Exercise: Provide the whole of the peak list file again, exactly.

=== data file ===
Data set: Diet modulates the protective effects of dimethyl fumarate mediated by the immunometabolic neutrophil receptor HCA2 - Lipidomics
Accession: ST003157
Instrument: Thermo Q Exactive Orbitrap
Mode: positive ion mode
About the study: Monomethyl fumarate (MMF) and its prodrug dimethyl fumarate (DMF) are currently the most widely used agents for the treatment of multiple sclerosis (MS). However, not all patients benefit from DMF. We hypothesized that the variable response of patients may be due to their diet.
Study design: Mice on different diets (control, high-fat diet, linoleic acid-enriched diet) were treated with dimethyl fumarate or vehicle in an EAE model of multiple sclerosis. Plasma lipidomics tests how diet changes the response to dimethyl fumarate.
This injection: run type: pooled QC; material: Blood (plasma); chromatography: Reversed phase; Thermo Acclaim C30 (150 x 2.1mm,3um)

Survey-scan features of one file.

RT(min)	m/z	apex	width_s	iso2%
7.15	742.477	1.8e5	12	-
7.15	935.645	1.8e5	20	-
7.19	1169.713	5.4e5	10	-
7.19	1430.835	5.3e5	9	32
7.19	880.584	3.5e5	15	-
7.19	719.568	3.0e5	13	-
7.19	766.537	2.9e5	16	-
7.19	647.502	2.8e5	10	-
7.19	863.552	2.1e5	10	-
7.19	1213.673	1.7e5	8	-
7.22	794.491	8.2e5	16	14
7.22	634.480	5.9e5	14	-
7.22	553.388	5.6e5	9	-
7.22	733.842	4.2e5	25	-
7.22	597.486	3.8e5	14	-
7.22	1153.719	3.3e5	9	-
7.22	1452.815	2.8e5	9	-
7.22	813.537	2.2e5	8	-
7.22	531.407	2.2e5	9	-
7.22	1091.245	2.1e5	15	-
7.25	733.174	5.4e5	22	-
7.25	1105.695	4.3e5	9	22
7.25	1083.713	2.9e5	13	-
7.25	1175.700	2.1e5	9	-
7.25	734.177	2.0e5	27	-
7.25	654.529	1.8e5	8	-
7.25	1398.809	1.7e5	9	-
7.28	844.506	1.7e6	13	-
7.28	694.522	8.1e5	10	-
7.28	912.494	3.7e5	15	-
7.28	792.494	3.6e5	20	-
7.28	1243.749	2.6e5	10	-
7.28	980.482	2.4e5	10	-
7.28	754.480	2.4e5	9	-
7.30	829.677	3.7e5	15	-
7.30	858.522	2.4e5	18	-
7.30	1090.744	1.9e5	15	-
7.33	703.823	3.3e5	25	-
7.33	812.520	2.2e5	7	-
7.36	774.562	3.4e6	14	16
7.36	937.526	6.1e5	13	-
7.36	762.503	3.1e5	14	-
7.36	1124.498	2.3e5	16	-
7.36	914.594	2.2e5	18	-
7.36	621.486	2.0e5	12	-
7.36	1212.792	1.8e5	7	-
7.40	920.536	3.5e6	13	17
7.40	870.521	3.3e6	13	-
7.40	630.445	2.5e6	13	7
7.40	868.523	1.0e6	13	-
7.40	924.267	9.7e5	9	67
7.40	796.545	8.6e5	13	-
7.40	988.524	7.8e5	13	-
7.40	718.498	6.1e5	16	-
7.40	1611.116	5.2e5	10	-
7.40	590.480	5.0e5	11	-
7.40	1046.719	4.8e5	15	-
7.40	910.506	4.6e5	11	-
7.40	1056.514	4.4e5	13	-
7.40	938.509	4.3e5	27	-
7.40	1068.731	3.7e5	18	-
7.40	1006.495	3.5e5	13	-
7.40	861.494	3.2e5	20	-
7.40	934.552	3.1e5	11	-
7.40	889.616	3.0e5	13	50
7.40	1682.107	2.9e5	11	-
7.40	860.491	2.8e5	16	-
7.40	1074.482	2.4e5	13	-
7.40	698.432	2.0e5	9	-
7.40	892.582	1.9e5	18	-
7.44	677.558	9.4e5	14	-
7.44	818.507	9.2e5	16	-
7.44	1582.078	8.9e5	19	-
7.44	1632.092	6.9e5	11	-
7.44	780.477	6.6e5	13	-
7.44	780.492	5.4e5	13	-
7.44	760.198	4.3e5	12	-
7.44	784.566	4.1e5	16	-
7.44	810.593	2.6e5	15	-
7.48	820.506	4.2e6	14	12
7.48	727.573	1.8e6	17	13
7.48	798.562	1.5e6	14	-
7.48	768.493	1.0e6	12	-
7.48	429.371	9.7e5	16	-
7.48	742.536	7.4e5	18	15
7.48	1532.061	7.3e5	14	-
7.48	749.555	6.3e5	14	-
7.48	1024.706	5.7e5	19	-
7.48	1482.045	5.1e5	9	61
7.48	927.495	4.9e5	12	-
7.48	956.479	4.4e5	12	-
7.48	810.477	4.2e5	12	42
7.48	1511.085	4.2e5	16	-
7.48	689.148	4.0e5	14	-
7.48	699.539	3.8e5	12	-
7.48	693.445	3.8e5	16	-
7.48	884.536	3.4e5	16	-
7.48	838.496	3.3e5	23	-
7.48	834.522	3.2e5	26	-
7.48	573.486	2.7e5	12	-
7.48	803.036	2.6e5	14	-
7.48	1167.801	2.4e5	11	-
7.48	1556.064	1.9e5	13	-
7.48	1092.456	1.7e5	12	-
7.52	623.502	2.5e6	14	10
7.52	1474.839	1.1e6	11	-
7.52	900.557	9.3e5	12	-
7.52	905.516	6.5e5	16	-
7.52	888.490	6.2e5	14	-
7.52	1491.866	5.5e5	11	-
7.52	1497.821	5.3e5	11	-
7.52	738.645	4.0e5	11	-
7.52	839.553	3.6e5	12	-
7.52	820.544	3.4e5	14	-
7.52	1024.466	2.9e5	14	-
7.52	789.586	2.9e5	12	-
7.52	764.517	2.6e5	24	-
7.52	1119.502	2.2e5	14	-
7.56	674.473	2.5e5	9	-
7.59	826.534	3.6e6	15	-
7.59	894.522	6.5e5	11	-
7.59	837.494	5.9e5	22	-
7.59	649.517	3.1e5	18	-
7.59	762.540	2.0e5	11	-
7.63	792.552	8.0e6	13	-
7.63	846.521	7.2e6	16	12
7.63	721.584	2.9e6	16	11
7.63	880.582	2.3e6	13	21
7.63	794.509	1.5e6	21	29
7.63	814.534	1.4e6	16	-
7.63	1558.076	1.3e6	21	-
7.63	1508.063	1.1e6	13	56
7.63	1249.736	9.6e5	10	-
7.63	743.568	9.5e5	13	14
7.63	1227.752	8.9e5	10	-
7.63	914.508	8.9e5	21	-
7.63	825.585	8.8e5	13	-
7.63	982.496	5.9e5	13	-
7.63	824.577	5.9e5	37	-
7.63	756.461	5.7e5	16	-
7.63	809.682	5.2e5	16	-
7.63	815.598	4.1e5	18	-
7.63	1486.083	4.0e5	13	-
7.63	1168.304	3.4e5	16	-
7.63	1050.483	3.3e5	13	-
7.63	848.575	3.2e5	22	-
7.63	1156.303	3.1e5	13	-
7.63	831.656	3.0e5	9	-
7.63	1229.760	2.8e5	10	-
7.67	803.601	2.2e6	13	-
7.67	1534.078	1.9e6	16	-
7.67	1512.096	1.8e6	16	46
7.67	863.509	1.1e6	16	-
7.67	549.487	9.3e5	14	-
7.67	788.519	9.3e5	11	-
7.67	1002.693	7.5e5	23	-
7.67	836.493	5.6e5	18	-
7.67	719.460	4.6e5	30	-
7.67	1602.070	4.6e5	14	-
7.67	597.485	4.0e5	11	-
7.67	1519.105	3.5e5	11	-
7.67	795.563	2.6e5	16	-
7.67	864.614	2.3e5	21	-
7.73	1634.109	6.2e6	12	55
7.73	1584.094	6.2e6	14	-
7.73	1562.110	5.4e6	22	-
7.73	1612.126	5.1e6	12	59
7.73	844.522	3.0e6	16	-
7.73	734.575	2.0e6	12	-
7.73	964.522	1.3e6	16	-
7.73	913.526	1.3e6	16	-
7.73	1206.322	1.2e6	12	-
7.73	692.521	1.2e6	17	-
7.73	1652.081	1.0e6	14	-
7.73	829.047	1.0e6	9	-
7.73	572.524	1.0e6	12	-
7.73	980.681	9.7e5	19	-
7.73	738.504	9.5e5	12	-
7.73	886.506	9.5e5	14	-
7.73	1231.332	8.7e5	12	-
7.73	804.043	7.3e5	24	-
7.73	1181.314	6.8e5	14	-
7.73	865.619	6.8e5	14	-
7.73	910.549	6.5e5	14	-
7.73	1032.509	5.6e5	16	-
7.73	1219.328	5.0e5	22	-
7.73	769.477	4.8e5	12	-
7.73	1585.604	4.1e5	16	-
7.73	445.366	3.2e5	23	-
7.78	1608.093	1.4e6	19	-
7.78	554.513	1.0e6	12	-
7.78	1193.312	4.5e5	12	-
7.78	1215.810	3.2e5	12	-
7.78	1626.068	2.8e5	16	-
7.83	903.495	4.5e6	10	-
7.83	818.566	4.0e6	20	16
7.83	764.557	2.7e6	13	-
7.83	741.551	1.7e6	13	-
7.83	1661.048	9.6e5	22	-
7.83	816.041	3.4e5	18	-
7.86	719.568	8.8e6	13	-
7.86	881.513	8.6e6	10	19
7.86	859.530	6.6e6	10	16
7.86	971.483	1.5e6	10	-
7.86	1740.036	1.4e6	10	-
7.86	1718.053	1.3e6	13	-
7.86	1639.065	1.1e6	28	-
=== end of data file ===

Data set: Diet modulates the protective effects of dimethyl fumarate mediated by the immunometabolic neutrophil receptor HCA2 - Lipidomics
Accession: ST003157
Instrument: Thermo Q Exactive Orbitrap
Mode: positive ion mode
About the study: Monomethyl fumarate (MMF) and its prodrug dimethyl fumarate (DMF) are currently the most widely used agents for the treatment of multiple sclerosis (MS). However, not all patients benefit from DMF. We hypothesized that the variable response of patients may be due to their diet.
Study design: Mice on different diets (control, high-fat diet, linoleic acid-enriched diet) were treated with dimethyl fumarate or vehicle in an EAE model of multiple sclerosis. Plasma lipidomics tests how diet changes the response to dimethyl fumarate.
This injection: run type: pooled QC; material: Blood (plasma); chromatography: Reversed phase; Thermo Acclaim C30 (150 x 2.1mm,3um)

Survey-scan features of one file.

RT(min)	m/z	apex	width_s	iso2%
7.15	742.477	1.8e5	12	-
7.15	935.645	1.8e5	20	-
7.19	1169.713	5.4e5	10	-
7.19	1430.835	5.3e5	9	32
7.19	880.584	3.5e5	15	-
7.19	719.568	3.0e5	13	-
7.19	766.537	2.9e5	16	-
7.19	647.502	2.8e5	10	-
7.19	863.552	2.1e5	10	-
7.19	1213.673	1.7e5	8	-
7.22	794.491	8.2e5	16	14
7.22	634.480	5.9e5	14	-
7.22	553.388	5.6e5	9	-
7.22	733.842	4.2e5	25	-
7.22	597.486	3.8e5	14	-
7.22	1153.719	3.3e5	9	-
7.22	1452.815	2.8e5	9	-
7.22	813.537	2.2e5	8	-
7.22	531.407	2.2e5	9	-
7.22	1091.245	2.1e5	15	-
7.25	733.174	5.4e5	22	-
7.25	1105.695	4.3e5	9	22
7.25	1083.713	2.9e5	13	-
7.25	1175.700	2.1e5	9	-
7.25	734.177	2.0e5	27	-
7.25	654.529	1.8e5	8	-
7.25	1398.809	1.7e5	9	-
7.28	844.506	1.7e6	13	-
7.28	694.522	8.1e5	10	-
7.28	912.494	3.7e5	15	-
7.28	792.494	3.6e5	20	-
7.28	1243.749	2.6e5	10	-
7.28	980.482	2.4e5	10	-
7.28	754.480	2.4e5	9	-
7.30	829.677	3.7e5	15	-
7.30	858.522	2.4e5	18	-
7.30	1090.744	1.9e5	15	-
7.33	703.823	3.3e5	25	-
7.33	812.520	2.2e5	7	-
7.36	774.562	3.4e6	14	16
7.36	937.526	6.1e5	13	-
7.36	762.503	3.1e5	14	-
7.36	1124.498	2.3e5	16	-
7.36	914.594	2.2e5	18	-
7.36	621.486	2.0e5	12	-
7.36	1212.792	1.8e5	7	-
7.40	920.536	3.5e6	13	17
7.40	870.521	3.3e6	13	-
7.40	630.445	2.5e6	13	7
7.40	868.523	1.0e6	13	-
7.40	924.267	9.7e5	9	67
7.40	796.545	8.6e5	13	-
7.40	988.524	7.8e5	13	-
7.40	718.498	6.1e5	16	-
7.40	1611.116	5.2e5	10	-
7.40	590.480	5.0e5	11	-
7.40	1046.719	4.8e5	15	-
7.40	910.506	4.6e5	11	-
7.40	1056.514	4.4e5	13	-
7.40	938.509	4.3e5	27	-
7.40	1068.731	3.7e5	18	-
7.40	1006.495	3.5e5	13	-
7.40	861.494	3.2e5	20	-
7.40	934.552	3.1e5	11	-
7.40	889.616	3.0e5	13	50
7.40	1682.107	2.9e5	11	-
7.40	860.491	2.8e5	16	-
7.40	1074.482	2.4e5	13	-
7.40	698.432	2.0e5	9	-
7.40	892.582	1.9e5	18	-
7.44	677.558	9.4e5	14	-
7.44	818.507	9.2e5	16	-
7.44	1582.078	8.9e5	19	-
7.44	1632.092	6.9e5	11	-
7.44	780.477	6.6e5	13	-
7.44	780.492	5.4e5	13	-
7.44	760.198	4.3e5	12	-
7.44	784.566	4.1e5	16	-
7.44	810.593	2.6e5	15	-
7.48	820.506	4.2e6	14	12
7.48	727.573	1.8e6	17	13
7.48	798.562	1.5e6	14	-
7.48	768.493	1.0e6	12	-
7.48	429.371	9.7e5	16	-
7.48	742.536	7.4e5	18	15
7.48	1532.061	7.3e5	14	-
7.48	749.555	6.3e5	14	-
7.48	1024.706	5.7e5	19	-
7.48	1482.045	5.1e5	9	61
7.48	927.495	4.9e5	12	-
7.48	956.479	4.4e5	12	-
7.48	810.477	4.2e5	12	42
7.48	1511.085	4.2e5	16	-
7.48	689.148	4.0e5	14	-
7.48	699.539	3.8e5	12	-
7.48	693.445	3.8e5	16	-
7.48	884.536	3.4e5	16	-
7.48	838.496	3.3e5	23	-
7.48	834.522	3.2e5	26	-
7.48	573.486	2.7e5	12	-
7.48	803.036	2.6e5	14	-
7.48	1167.801	2.4e5	11	-
7.48	1556.064	1.9e5	13	-
7.48	1092.456	1.7e5	12	-
7.52	623.502	2.5e6	14	10
7.52	1474.839	1.1e6	11	-
7.52	900.557	9.3e5	12	-
7.52	905.516	6.5e5	16	-
7.52	888.490	6.2e5	14	-
7.52	1491.866	5.5e5	11	-
7.52	1497.821	5.3e5	11	-
7.52	738.645	4.0e5	11	-
7.52	839.553	3.6e5	12	-
7.52	820.544	3.4e5	14	-
7.52	1024.466	2.9e5	14	-
7.52	789.586	2.9e5	12	-
7.52	764.517	2.6e5	24	-
7.52	1119.502	2.2e5	14	-
7.56	674.473	2.5e5	9	-
7.59	826.534	3.6e6	15	-
7.59	894.522	6.5e5	11	-
7.59	837.494	5.9e5	22	-
7.59	649.517	3.1e5	18	-
7.59	762.540	2.0e5	11	-
7.63	792.552	8.0e6	13	-
7.63	846.521	7.2e6	16	12
7.63	721.584	2.9e6	16	11
7.63	880.582	2.3e6	13	21
7.63	794.509	1.5e6	21	29
7.63	814.534	1.4e6	16	-
7.63	1558.076	1.3e6	21	-
7.63	1508.063	1.1e6	13	56
7.63	1249.736	9.6e5	10	-
7.63	743.568	9.5e5	13	14
7.63	1227.752	8.9e5	10	-
7.63	914.508	8.9e5	21	-
7.63	825.585	8.8e5	13	-
7.63	982.496	5.9e5	13	-
7.63	824.577	5.9e5	37	-
7.63	756.461	5.7e5	16	-
7.63	809.682	5.2e5	16	-
7.63	815.598	4.1e5	18	-
7.63	1486.083	4.0e5	13	-
7.63	1168.304	3.4e5	16	-
7.63	1050.483	3.3e5	13	-
7.63	848.575	3.2e5	22	-
7.63	1156.303	3.1e5	13	-
7.63	831.656	3.0e5	9	-
7.63	1229.760	2.8e5	10	-
7.67	803.601	2.2e6	13	-
7.67	1534.078	1.9e6	16	-
7.67	1512.096	1.8e6	16	46
7.67	863.509	1.1e6	16	-
7.67	549.487	9.3e5	14	-
7.67	788.519	9.3e5	11	-
7.67	1002.693	7.5e5	23	-
7.67	836.493	5.6e5	18	-
7.67	719.460	4.6e5	30	-
7.67	1602.070	4.6e5	14	-
7.67	597.485	4.0e5	11	-
7.67	1519.105	3.5e5	11	-
7.67	795.563	2.6e5	16	-
7.67	864.614	2.3e5	21	-
7.73	1634.109	6.2e6	12	55
7.73	1584.094	6.2e6	14	-
7.73	1562.110	5.4e6	22	-
7.73	1612.126	5.1e6	12	59
7.73	844.522	3.0e6	16	-
7.73	734.575	2.0e6	12	-
7.73	964.522	1.3e6	16	-
7.73	913.526	1.3e6	16	-
7.73	1206.322	1.2e6	12	-
7.73	692.521	1.2e6	17	-
7.73	1652.081	1.0e6	14	-
7.73	829.047	1.0e6	9	-
7.73	572.524	1.0e6	12	-
7.73	980.681	9.7e5	19	-
7.73	738.504	9.5e5	12	-
7.73	886.506	9.5e5	14	-
7.73	1231.332	8.7e5	12	-
7.73	804.043	7.3e5	24	-
7.73	1181.314	6.8e5	14	-
7.73	865.619	6.8e5	14	-
7.73	910.549	6.5e5	14	-
7.73	1032.509	5.6e5	16	-
7.73	1219.328	5.0e5	22	-
7.73	769.477	4.8e5	12	-
7.73	1585.604	4.1e5	16	-
7.73	445.366	3.2e5	23	-
7.78	1608.093	1.4e6	19	-
7.78	554.513	1.0e6	12	-
7.78	1193.312	4.5e5	12	-
7.78	1215.810	3.2e5	12	-
7.78	1626.068	2.8e5	16	-
7.83	903.495	4.5e6	10	-
7.83	818.566	4.0e6	20	16
7.83	764.557	2.7e6	13	-
7.83	741.551	1.7e6	13	-
7.83	1661.048	9.6e5	22	-
7.83	816.041	3.4e5	18	-
7.86	719.568	8.8e6	13	-
7.86	881.513	8.6e6	10	19
7.86	859.530	6.6e6	10	16
7.86	971.483	1.5e6	10	-
7.86	1740.036	1.4e6	10	-
7.86	1718.053	1.3e6	13	-
7.86	1639.065	1.1e6	28	-